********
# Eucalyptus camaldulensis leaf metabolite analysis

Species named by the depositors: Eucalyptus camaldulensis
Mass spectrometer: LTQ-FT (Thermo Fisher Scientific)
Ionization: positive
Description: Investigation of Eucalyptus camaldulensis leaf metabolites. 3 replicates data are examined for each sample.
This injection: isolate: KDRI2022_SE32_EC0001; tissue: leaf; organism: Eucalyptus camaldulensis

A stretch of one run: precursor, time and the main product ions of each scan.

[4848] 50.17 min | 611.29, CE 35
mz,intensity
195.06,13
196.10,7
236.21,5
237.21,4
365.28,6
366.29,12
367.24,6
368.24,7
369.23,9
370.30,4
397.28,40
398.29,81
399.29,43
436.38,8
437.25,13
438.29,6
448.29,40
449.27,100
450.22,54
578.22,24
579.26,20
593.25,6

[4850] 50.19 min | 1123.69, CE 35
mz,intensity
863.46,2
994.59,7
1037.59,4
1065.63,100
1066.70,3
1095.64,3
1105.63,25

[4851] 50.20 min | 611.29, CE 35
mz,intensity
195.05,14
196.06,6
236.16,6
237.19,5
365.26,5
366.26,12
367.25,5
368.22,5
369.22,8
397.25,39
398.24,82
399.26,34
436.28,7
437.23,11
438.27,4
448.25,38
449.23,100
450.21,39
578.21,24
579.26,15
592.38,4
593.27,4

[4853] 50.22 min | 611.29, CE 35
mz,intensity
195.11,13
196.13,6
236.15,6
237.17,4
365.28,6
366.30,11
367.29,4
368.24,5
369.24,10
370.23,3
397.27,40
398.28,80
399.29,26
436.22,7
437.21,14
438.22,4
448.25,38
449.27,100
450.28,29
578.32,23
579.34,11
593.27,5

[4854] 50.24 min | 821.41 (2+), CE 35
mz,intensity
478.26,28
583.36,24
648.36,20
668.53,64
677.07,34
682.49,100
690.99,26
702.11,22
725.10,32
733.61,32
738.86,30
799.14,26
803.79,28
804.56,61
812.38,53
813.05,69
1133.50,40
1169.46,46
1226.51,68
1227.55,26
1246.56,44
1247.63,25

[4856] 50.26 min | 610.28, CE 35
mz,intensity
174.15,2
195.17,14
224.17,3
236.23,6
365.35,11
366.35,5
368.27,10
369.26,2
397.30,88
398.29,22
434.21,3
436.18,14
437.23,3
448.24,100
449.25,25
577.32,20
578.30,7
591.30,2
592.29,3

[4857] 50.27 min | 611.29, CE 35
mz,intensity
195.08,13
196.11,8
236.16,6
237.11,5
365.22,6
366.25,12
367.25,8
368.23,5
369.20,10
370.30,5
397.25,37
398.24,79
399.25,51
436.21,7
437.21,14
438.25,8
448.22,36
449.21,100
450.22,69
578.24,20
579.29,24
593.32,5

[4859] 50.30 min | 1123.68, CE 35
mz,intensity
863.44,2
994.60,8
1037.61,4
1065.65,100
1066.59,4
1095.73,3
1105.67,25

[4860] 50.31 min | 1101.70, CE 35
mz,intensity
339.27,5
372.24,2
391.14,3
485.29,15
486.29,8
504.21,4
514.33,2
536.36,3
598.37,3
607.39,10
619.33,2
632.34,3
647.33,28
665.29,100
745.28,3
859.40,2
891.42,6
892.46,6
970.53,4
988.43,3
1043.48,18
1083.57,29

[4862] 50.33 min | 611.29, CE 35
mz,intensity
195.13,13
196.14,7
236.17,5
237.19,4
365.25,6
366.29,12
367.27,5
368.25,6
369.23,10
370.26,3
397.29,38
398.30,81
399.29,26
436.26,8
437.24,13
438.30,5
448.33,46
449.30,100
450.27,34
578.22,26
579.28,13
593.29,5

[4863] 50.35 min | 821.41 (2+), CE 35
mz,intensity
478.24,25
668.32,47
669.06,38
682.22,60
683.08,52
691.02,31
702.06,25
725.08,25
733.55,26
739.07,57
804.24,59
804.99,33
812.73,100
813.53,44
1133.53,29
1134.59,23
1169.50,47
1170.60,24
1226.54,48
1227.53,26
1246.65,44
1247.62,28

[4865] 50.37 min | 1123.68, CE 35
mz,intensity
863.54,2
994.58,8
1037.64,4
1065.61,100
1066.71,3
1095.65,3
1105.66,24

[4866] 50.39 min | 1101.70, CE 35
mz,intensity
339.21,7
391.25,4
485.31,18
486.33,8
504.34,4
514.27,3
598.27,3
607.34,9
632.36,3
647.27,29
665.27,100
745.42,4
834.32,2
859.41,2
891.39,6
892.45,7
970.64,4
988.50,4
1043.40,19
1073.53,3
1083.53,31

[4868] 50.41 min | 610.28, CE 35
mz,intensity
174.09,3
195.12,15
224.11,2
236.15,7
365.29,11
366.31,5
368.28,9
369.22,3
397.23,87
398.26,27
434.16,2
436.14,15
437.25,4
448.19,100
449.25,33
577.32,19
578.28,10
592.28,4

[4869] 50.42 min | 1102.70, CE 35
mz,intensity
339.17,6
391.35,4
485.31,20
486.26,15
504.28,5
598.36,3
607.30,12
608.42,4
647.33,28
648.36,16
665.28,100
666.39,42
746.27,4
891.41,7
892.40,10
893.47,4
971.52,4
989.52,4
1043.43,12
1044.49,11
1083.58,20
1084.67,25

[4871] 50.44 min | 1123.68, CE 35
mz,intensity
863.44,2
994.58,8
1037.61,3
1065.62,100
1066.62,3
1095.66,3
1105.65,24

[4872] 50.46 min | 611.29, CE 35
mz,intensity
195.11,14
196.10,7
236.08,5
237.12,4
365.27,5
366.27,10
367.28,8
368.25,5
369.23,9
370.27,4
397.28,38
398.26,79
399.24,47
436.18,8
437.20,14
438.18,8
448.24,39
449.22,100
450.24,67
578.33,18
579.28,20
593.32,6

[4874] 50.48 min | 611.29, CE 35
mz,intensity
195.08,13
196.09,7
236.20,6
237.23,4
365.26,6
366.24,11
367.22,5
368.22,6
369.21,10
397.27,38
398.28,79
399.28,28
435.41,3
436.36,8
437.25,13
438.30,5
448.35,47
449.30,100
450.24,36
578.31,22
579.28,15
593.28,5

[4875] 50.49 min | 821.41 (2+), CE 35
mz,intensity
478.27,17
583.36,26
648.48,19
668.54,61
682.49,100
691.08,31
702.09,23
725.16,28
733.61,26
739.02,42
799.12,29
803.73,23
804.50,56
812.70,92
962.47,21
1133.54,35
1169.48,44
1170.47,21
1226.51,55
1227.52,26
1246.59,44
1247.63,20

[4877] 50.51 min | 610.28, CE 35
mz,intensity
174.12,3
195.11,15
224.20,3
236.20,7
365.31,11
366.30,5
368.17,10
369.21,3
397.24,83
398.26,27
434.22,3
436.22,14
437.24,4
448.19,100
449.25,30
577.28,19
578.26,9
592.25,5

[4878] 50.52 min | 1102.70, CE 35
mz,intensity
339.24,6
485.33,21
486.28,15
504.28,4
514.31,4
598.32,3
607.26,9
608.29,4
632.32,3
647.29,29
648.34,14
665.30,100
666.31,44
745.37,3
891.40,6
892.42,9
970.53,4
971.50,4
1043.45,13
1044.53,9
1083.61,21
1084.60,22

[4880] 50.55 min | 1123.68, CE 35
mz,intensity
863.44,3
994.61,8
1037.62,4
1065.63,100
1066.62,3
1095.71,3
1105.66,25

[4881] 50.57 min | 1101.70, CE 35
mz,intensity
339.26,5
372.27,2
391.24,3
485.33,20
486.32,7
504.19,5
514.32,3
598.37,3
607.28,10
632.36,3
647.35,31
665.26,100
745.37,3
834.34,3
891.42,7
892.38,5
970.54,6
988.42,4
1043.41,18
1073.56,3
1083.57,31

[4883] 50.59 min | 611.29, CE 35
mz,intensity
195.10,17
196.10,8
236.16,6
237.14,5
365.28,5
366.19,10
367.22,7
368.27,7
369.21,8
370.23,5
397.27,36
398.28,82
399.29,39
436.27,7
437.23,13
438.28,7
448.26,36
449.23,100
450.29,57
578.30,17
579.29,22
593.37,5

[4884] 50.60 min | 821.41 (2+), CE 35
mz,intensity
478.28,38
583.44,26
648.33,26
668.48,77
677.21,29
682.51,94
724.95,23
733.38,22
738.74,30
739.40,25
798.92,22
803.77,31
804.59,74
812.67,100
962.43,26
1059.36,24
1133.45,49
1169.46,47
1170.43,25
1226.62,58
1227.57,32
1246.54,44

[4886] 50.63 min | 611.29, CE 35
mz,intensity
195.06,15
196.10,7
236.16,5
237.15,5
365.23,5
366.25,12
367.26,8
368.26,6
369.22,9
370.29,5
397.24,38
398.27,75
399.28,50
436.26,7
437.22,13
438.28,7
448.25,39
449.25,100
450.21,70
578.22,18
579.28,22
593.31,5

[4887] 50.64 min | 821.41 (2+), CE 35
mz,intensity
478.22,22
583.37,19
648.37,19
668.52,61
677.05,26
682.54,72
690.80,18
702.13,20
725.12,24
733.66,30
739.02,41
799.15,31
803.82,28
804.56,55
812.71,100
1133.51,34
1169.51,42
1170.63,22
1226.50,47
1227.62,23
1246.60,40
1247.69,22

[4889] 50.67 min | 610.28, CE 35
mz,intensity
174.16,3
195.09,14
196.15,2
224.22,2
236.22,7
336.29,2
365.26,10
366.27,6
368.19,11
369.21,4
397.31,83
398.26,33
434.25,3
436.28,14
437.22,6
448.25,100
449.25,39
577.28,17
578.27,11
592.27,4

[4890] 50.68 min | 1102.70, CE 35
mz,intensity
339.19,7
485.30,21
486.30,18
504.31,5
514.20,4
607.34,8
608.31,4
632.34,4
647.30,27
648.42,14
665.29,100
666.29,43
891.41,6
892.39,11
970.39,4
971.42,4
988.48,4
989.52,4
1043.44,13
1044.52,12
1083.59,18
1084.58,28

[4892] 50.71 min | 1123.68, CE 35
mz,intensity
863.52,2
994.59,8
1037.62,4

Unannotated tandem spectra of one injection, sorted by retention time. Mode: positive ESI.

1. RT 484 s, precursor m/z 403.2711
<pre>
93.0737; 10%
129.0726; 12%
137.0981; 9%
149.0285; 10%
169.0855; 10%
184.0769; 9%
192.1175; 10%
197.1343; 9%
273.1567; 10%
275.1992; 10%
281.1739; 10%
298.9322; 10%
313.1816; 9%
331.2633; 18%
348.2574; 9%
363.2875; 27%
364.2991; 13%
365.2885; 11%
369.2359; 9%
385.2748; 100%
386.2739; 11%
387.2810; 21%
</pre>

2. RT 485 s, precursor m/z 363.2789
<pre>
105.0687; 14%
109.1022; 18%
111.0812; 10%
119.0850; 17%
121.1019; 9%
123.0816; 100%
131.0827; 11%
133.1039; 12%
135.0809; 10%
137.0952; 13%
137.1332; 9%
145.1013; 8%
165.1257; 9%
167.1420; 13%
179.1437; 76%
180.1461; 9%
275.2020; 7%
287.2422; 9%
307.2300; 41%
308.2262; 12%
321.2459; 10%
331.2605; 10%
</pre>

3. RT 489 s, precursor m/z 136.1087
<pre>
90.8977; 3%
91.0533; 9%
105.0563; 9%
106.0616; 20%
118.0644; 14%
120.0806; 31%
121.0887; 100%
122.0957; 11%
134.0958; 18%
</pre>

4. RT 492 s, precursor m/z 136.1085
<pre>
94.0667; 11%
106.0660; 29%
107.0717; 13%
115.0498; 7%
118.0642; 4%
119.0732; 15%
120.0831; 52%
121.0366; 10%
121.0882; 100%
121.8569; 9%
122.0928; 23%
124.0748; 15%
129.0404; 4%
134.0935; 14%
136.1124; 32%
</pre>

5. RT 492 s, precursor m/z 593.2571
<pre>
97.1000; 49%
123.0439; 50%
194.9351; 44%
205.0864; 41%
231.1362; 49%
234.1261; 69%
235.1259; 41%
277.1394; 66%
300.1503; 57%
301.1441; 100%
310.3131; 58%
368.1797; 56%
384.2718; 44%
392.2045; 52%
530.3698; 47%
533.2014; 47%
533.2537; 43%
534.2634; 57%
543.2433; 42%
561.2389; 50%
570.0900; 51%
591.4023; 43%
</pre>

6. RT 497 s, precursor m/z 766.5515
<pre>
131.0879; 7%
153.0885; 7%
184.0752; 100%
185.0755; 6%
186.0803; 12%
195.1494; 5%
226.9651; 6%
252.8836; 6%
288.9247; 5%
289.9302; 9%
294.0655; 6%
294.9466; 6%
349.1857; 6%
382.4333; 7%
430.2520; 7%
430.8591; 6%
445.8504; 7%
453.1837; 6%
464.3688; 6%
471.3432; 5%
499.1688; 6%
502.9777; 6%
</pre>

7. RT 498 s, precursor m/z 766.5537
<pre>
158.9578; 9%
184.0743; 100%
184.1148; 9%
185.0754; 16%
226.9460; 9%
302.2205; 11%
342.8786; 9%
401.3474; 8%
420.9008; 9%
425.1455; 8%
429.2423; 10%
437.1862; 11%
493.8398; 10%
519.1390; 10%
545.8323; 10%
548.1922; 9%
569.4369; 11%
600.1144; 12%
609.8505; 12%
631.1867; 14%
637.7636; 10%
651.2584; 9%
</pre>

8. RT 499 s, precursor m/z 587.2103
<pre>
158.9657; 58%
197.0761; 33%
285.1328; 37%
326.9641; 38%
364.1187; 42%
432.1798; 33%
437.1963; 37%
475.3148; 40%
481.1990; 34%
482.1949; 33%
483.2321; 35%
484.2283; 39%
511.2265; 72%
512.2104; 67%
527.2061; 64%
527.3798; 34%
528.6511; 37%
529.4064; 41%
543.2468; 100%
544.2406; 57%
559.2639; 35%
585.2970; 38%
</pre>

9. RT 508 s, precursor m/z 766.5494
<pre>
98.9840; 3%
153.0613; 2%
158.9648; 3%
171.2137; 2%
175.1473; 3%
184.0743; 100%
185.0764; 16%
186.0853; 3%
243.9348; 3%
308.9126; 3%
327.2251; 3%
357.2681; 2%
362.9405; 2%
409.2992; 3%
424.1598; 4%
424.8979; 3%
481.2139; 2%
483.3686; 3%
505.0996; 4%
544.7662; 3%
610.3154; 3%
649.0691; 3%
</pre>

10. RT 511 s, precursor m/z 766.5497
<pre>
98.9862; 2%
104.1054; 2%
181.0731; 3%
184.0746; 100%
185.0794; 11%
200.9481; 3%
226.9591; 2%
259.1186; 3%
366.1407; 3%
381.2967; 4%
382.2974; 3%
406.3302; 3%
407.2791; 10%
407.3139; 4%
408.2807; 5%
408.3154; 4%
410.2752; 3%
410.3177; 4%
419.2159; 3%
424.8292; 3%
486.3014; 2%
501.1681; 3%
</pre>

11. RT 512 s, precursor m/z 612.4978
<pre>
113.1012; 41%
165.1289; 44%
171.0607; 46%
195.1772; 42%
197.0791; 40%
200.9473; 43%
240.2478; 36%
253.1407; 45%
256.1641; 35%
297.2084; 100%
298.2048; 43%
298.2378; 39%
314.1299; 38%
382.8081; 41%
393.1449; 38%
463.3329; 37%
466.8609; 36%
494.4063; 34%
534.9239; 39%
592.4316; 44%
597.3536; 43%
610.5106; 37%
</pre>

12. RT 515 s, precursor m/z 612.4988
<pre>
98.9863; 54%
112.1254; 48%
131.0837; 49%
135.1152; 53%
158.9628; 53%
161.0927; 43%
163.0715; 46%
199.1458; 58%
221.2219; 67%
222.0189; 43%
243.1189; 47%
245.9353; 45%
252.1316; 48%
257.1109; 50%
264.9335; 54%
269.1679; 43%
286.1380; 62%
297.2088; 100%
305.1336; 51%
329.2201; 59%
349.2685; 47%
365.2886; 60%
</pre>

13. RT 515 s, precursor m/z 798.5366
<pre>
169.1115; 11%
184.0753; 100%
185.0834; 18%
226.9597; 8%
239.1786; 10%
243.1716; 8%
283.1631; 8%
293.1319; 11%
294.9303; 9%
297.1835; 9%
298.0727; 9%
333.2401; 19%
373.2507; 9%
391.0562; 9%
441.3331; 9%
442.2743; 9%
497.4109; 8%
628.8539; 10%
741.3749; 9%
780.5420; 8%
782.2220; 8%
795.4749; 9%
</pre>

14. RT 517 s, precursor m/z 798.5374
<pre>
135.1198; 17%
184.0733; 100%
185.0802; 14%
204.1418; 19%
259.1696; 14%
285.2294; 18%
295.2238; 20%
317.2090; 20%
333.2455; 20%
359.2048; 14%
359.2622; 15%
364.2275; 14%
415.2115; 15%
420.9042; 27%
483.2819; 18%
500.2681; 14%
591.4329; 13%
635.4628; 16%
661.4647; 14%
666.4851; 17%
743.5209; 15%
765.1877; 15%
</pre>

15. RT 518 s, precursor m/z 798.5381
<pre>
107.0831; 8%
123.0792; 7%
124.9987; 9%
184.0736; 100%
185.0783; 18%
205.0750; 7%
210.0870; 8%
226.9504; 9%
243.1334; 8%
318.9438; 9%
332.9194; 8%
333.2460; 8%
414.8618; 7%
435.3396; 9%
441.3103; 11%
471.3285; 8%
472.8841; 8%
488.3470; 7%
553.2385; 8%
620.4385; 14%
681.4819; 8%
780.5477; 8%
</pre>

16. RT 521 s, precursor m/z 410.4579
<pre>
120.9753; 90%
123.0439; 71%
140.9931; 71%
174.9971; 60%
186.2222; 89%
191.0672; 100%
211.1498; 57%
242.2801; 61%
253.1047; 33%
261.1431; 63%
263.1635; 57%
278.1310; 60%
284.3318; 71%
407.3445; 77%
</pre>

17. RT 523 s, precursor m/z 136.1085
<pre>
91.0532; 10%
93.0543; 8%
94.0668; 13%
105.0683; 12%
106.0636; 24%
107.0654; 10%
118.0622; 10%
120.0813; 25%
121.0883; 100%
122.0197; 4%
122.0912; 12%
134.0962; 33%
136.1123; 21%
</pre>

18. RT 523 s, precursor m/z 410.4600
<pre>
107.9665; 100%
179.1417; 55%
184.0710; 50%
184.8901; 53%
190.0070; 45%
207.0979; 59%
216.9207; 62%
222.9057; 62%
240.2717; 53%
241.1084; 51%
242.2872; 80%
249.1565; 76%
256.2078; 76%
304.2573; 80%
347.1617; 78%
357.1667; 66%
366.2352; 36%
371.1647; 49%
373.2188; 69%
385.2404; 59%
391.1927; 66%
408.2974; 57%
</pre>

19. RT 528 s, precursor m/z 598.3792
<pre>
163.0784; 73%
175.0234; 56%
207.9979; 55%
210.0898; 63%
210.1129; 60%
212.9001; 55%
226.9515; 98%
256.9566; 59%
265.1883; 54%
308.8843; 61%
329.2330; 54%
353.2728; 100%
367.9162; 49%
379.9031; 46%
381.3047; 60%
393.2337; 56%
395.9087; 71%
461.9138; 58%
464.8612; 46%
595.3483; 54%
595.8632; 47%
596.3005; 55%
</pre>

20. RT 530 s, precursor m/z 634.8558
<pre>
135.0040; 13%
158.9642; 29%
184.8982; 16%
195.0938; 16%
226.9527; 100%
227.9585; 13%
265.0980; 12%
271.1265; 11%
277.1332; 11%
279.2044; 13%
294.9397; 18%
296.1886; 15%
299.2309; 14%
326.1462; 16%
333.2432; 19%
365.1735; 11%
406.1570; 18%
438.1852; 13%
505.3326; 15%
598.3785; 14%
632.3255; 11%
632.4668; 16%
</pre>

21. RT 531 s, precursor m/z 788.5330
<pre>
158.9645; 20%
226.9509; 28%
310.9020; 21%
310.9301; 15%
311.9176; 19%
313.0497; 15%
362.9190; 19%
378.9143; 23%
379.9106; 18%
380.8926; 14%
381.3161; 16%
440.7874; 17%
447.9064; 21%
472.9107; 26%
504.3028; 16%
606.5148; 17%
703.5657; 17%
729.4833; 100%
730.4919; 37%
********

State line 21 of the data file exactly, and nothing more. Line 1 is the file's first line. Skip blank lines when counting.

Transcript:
398.29,81